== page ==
The Serra de Tramuntana is the mountainous region the runs the length of the NW coast of Mallorca. The scenic mountain range stretches 90 kms from Cap de Formentor in the north to Dragonera island in the south, with its highest point being the mountain of Puig Major, in Escorca, which towers 1445 m above sea level.
In 2011, the Serra de Tramuntana was declared a World Heritage Site by UNESCO in the Cultural Landscape category, and despite the serious environmental threat posed by the sharp rise in tourism, it constitutes today one of the richest and best kept ecosystems on the island. In the words of UNESCO: the Serra de Tramuntana is located on a sheer-sided mountain range parallel to the north-western coast of the island of Mallorca. Millennia of agriculture in an environment with scarce resources has transformed the terrain and displays an articulated network of devices for the management of water revolving around farming units of feudal origins. The landscape is marked by agricultural terraces and interconnected waterworks, including water mills as well as other dry stone constructions and farms.


A haven of sweet rest and inspiration, the village of Valldemossa has been home to well known characters of our history such as Ramón Llull, Rubén Darío, Chopin, Borges or the Archduke Luis Salvador of Austria. On the north-east coast of the island, Valldemossa stands 419 m above the sea, nestling in a lush valley, rich with orchards and vegetables gardens, colored by ancient olive trees, carrobs, almonds, lemon trees and orange trees. This landscape is without doubt one of the most beautiful on the island and despite lying only a mere 20 km from the capital city of Palma, its enchanting beauty will make one feel much further away, both in space and time.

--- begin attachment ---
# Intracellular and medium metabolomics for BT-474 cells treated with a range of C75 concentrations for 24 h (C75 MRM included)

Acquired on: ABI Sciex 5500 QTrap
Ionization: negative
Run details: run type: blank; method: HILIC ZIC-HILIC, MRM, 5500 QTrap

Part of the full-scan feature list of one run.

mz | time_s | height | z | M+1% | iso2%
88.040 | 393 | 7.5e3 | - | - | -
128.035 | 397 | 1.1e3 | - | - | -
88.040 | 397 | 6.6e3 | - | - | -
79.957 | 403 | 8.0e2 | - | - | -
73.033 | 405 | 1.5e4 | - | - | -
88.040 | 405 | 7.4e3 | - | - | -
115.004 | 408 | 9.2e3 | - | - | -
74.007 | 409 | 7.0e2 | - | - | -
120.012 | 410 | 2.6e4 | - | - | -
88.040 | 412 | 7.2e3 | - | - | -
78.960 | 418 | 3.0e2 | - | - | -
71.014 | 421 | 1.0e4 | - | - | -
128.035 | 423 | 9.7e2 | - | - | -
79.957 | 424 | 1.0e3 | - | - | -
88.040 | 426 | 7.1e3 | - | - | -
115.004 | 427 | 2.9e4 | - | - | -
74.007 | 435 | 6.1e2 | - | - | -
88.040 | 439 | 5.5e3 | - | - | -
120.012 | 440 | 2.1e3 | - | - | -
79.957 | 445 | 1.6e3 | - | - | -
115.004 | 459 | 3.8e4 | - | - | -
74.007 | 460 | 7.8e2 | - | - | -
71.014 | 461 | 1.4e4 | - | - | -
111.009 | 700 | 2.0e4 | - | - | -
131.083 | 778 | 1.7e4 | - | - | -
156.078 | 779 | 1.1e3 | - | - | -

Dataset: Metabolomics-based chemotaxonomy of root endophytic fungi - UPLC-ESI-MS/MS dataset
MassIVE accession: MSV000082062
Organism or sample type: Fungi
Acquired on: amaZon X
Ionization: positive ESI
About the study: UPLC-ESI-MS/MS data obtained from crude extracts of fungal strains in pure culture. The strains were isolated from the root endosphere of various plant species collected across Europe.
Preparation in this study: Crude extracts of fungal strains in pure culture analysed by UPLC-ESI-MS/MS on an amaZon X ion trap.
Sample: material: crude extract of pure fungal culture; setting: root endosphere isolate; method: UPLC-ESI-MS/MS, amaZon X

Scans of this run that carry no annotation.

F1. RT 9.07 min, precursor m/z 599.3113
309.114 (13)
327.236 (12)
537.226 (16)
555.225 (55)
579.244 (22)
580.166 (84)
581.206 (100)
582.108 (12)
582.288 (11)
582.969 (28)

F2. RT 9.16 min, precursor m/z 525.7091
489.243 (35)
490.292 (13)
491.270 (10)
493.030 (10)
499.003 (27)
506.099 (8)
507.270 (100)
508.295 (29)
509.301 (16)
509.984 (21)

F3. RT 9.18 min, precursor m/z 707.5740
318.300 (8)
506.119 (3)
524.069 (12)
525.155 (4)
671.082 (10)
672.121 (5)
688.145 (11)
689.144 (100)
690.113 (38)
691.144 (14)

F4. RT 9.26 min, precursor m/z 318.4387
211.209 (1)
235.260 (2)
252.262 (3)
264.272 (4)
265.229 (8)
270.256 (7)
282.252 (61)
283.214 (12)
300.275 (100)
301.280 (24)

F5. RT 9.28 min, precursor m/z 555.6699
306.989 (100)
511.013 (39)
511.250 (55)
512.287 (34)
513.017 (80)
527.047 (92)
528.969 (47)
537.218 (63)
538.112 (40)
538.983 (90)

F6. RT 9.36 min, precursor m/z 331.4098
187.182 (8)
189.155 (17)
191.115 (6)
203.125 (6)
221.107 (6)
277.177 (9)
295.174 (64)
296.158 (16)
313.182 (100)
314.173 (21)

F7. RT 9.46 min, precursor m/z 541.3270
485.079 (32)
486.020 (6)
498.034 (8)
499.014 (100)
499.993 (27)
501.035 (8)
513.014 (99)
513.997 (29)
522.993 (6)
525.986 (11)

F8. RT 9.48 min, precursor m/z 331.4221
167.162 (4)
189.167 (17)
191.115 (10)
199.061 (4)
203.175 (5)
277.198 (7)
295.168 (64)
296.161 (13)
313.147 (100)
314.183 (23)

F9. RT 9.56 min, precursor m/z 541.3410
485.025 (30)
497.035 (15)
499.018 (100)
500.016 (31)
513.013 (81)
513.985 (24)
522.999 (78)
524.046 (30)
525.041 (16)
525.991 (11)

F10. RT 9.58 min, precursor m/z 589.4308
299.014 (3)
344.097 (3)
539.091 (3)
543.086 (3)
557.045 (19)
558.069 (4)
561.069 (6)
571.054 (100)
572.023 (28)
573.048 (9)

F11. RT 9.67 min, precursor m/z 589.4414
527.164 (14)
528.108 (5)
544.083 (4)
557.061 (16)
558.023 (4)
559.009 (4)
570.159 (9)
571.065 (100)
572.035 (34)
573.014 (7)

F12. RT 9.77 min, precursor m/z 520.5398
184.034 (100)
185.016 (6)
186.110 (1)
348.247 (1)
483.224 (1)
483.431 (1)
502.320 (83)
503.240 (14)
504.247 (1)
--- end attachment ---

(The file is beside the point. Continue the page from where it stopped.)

The name of Valldemossa has its origin in the 10th century when moorish conquerors divided up the island naming the villages after the family clan to whom they would correspond. Thus, the hamlet of Wadi Muza o Valley of Mussuh was born; Muza or Mussuh being the name of the dignitary who received the land.
The name of Valley of Muza appears in the famous Llibre del Repartiment book, where King Jaume The Conqueror’s scribes recorded the distribution of the estates and lands of Mallorca after the defeat of the Moors in 1231, and over the centuries this name would evolve into the name we use today, Valldemossa.
Up until the development of the tourism industry, Valldemossa was essentially an agricultural village, thanks to the large number of traditional possessió estates, and just as today, it is known that the village’s products were very well considered throughout the island’s main markets. Especially when it came to olive oil, the main source of income for the village and the valley for many centuries.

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